[Written in 2009 during a semester spent at a Sicilian high school]
A breeze from the ocean and maybe before that from Africa was blowing over the dusty olive groves and thorn bushes, which thrive on this dry Ostro breeze. It was a beautiful evening, as the clouds had cleared earlier in the day and made way for a driving sun, the infamous Sicilian sun. The heat of the day made the comfortable night air seem so much sweeter, giving all who breathed it a feeling of contentment because they know that summer has finally arrived after a long and rainy winter, the worst in forty years, they told me.
I can’t help but feel lately like I am biding my time. In less than a week I will return home to New York to my family, my friends, and my life. To diners and backyard pools and the sweet summer sound of crickets at night. To brothers and sisters and omelets and green, green grass. I am ready to return home, more than ready, excited. The more I think about it, the more I feel that I have tied all the loose ends here, and those that cannot be tied will never be, so I might as well enjoy myself.
A party was organized by some good friends, Luciano and Davide, who sent text messages to everyone in their address books asking for five euros from everyone, for pizza and chips. Wine would be provided by some friends whose family owned a small vineyard, and it arrived in big plastic bottles tasting smoky and fresh. Davide volunteered his house in the country. It sits on a ridge between two small valleys, and is mostly the same as all of the other country houses built during the Fascist era; small, white, with one bedroom, one bathroom, and a kitchen, decorated with faded religious iconography and calendars. The paint is cracked at the corners, there is dust in the cupboards and on the stove. They are wonderful, truly Sicilian houses.
It was a great party. Lots of people came, friends, classmates, faces I’d seen around Favara, high school drop-outs stopping by in souped up Fiats and Alpha Romeos, kids with mullets and flipped up collars on their way to the discos and night clubs. There was pizza and the singing of Sicilian songs accompanied by little acoustic guitars with missing strings. The moon was bright and cast subtle shadows on the small dirt ridges between the olive groves.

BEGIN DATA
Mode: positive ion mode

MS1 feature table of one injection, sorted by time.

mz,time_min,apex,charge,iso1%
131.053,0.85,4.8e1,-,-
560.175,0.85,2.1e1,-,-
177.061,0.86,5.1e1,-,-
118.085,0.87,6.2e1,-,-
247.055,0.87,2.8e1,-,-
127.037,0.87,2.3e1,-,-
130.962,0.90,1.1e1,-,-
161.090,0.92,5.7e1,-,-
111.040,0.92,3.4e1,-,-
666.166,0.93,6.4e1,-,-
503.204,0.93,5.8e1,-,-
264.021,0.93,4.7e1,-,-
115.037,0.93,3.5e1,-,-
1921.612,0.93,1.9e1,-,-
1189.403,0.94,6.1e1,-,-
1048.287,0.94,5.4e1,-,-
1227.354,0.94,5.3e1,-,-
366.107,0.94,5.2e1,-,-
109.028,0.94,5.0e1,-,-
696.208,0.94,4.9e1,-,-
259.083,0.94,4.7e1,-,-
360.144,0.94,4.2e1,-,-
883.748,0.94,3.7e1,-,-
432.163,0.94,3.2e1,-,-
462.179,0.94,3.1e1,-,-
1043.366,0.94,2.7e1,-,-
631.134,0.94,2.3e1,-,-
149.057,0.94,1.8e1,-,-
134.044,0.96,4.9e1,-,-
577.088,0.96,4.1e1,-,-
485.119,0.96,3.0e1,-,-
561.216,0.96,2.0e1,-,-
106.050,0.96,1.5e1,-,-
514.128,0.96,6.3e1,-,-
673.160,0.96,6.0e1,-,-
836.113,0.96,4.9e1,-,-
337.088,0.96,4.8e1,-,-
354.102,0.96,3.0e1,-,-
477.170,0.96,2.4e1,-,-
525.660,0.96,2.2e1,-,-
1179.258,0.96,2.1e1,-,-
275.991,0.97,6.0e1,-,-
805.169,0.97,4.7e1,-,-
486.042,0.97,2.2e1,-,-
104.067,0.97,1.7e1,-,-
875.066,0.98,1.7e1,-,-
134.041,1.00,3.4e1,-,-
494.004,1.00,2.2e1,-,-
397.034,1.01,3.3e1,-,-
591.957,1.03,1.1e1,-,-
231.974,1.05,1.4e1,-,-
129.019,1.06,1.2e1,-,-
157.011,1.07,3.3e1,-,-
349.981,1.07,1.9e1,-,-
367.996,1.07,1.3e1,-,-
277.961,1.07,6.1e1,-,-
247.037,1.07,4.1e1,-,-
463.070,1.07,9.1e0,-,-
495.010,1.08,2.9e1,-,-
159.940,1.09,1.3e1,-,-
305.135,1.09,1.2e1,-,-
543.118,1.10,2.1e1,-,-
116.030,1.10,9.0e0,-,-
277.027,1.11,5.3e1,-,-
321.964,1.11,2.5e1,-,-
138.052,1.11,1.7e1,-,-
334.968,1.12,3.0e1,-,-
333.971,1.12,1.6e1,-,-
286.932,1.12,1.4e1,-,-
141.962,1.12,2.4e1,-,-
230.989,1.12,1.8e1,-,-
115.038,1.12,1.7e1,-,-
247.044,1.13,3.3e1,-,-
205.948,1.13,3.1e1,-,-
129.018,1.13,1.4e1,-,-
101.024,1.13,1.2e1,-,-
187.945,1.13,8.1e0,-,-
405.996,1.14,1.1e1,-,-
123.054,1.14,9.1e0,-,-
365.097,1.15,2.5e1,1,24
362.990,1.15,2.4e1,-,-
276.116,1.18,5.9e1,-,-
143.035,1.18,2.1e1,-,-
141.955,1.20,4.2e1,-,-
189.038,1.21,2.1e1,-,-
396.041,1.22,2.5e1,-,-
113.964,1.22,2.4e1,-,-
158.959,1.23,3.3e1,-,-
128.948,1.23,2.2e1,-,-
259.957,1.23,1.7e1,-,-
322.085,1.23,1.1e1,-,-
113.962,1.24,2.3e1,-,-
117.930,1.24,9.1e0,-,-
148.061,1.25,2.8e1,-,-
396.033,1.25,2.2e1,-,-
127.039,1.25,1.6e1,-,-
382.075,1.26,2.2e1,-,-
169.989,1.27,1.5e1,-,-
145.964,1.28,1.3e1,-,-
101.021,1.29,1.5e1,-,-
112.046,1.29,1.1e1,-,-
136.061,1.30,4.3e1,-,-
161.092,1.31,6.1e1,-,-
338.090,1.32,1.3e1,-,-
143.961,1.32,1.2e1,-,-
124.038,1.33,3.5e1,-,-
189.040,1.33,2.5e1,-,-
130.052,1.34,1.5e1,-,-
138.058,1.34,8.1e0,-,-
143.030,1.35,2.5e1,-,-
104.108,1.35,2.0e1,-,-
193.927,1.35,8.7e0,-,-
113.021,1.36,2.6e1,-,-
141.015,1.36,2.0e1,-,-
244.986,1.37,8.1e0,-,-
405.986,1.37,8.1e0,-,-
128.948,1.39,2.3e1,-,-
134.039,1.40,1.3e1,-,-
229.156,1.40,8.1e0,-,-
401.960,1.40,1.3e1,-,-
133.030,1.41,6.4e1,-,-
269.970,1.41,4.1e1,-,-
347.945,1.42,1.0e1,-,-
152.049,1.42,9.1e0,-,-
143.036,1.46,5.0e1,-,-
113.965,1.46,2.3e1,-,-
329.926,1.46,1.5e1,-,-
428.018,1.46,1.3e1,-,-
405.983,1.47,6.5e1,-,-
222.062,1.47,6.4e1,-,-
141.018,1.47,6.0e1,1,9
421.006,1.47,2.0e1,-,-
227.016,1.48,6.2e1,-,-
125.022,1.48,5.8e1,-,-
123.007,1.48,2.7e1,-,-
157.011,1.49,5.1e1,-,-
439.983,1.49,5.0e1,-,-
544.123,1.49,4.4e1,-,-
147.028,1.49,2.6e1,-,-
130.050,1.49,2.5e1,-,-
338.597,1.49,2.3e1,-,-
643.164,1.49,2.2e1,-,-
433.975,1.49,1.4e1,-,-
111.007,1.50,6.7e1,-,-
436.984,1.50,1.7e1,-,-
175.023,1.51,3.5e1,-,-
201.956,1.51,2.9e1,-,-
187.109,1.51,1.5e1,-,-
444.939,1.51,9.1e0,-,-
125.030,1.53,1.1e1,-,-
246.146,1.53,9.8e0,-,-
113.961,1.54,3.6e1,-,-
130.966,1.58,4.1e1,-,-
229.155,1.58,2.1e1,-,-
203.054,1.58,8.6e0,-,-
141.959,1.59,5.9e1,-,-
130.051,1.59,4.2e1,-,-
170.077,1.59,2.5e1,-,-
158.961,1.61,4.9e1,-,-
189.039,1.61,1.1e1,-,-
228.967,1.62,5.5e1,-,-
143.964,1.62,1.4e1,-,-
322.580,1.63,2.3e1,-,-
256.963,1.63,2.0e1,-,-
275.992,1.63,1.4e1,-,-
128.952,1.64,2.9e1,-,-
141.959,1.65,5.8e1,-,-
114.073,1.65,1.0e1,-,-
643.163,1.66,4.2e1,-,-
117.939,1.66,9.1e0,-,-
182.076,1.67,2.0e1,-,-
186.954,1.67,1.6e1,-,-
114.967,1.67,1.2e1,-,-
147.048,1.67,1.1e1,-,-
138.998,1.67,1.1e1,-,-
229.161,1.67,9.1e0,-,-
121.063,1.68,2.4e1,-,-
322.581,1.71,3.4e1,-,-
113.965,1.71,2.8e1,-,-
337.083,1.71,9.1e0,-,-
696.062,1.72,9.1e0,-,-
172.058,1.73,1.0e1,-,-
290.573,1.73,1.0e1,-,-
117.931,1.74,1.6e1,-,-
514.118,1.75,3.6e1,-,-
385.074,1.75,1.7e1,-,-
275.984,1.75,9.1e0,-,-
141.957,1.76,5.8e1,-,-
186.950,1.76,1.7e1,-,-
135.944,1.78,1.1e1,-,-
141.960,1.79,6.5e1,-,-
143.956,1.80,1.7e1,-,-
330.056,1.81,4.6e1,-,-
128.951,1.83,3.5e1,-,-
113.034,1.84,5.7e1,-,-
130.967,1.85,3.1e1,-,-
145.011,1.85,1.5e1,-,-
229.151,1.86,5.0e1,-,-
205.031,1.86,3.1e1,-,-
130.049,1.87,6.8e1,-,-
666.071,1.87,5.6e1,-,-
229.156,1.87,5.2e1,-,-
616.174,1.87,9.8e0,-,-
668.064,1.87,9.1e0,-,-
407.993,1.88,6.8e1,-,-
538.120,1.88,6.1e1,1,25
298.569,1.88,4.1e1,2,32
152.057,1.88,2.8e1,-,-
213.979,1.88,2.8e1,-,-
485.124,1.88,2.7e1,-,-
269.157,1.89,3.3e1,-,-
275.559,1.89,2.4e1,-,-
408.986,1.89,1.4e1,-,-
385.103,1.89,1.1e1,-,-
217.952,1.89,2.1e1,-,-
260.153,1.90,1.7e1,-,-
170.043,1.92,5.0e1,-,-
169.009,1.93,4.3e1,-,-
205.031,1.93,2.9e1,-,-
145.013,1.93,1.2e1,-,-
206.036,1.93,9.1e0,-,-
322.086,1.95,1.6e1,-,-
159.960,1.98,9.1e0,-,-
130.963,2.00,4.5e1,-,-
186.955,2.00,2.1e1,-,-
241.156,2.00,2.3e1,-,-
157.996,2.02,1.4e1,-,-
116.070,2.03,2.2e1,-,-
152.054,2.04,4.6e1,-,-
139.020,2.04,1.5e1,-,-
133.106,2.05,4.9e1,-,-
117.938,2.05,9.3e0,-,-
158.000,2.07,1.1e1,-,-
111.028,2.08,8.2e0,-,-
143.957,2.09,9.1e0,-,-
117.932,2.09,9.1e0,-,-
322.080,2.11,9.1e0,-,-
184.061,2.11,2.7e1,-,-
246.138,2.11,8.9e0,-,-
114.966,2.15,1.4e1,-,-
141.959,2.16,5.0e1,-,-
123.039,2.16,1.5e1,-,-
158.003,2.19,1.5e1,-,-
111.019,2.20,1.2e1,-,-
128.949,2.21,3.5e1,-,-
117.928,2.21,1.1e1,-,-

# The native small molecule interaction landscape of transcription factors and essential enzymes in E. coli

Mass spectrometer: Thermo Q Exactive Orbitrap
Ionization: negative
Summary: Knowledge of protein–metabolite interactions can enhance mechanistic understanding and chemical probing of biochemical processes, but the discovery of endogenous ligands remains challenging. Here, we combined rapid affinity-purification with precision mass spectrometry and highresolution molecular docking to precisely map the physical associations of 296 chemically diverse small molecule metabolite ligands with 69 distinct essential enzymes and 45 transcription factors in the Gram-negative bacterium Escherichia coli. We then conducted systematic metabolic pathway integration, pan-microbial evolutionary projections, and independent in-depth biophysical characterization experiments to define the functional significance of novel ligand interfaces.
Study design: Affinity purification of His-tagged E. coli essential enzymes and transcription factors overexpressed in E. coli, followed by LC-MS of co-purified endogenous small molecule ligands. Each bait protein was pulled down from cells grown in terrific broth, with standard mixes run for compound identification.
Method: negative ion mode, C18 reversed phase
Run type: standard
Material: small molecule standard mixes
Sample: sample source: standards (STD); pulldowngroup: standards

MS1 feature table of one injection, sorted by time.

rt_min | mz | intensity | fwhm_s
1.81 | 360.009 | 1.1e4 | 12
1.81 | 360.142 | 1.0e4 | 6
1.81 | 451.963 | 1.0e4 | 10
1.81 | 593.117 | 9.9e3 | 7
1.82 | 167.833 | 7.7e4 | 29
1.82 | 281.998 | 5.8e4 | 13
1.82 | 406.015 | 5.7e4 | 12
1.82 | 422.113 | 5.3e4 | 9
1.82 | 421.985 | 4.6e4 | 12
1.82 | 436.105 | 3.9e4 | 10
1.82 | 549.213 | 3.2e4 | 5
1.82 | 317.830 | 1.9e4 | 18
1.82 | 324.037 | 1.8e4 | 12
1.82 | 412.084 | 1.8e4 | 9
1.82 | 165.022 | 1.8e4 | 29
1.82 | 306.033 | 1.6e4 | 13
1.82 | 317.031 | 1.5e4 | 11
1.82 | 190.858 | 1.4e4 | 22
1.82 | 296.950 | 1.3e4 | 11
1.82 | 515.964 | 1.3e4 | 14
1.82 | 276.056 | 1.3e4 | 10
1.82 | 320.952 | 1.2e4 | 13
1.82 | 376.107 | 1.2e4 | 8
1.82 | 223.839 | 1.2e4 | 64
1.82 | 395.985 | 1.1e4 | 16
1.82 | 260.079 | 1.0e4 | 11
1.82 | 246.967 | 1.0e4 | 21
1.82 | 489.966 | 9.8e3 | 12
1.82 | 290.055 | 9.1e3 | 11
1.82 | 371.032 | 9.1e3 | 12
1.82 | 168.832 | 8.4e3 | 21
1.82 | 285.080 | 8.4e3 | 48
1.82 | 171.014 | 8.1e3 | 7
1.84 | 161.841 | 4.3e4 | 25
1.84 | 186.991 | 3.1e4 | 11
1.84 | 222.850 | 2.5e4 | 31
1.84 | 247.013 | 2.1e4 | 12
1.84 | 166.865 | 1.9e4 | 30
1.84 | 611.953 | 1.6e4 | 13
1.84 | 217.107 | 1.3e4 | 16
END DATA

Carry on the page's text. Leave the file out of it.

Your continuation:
Later in the night, when the majority of the scooters had buzzed away towards the orange lights of Favara, a small group of us sat on the roof looking over the dark panorama towards the ocean. The breeze slipped over us, but was warm and reassuring. I surprised myself with how much of the local dialect I understood, as it is truly a language apart from Italian, a dizzying mix of Arabic, Latin, Greek, Norman, German, Catalan, French, Spanish; a reflection of the many conquerors of the strategically coveted island. We sipped the local wine out of little white plastic cups, and talked about American politics, the importance of the country house in Sicilian family life, and the problems in Favara and Sicily. I felt sleepy, until one of the kids, a barber-in-training, said, “Let’s go steal some melons!”
So we departed from the house, leaving the lights on and the doors wide open, confident in the blind, mangy guard dog that sits chained to a pine tree next to the gate. I had no idea where we were going, but the wind felt good on my face and in my hair so I didn’t care. We scooted along the road in a pack, feeling like a biker gang. At one point they turned off their motors and lights and by the light of the moon coasted down a hill, stopping at a little dirt road leading left into the fields. Silently I followed the kids over thorn bushes, which scratched my bare ankles until we crested a mound, entering the melon fields. They are farmed under long white plastic tents, and we ducked in. The melon plants had little bristles, which cut my hands when I reached to pull out the fruit. We ducked into the dirt when a car came by, as the lights illuminated the white plastic and for a moment and gave color to the green leaves and vines.
My adrenaline was running high. The barber-in-training put two or three nice looking melons into a bag, then we scrambled over the mound laughing and trying to avoid the thorns. I looked back over the field and saw lights on in the farmhouse. I heard a car start, and we all broke into a sprint towards our drivers, who were waiting with the scooters at the end of the road. The melon farmer was probably sitting out on his porch and heard the scooters, then saw our shadows in the field. Later in the night the kids told me that last year he had fired a gun into the sky to scare them away, and that he has big mean dogs we are lucky to have missed. We returned to the country house, where our dog was asleep in the dirt.
Back on the roof we cut open the melons and ate the sweet fruit, our excitement just beginning to subside. Over and over we discussed how the car was coming to get us, in our minds crafting an idea of great adventure and bravery. We had escaped the melon farmer and his dogs, and sat eating the fruit, watching the blinking lights of the beach towns on the coast.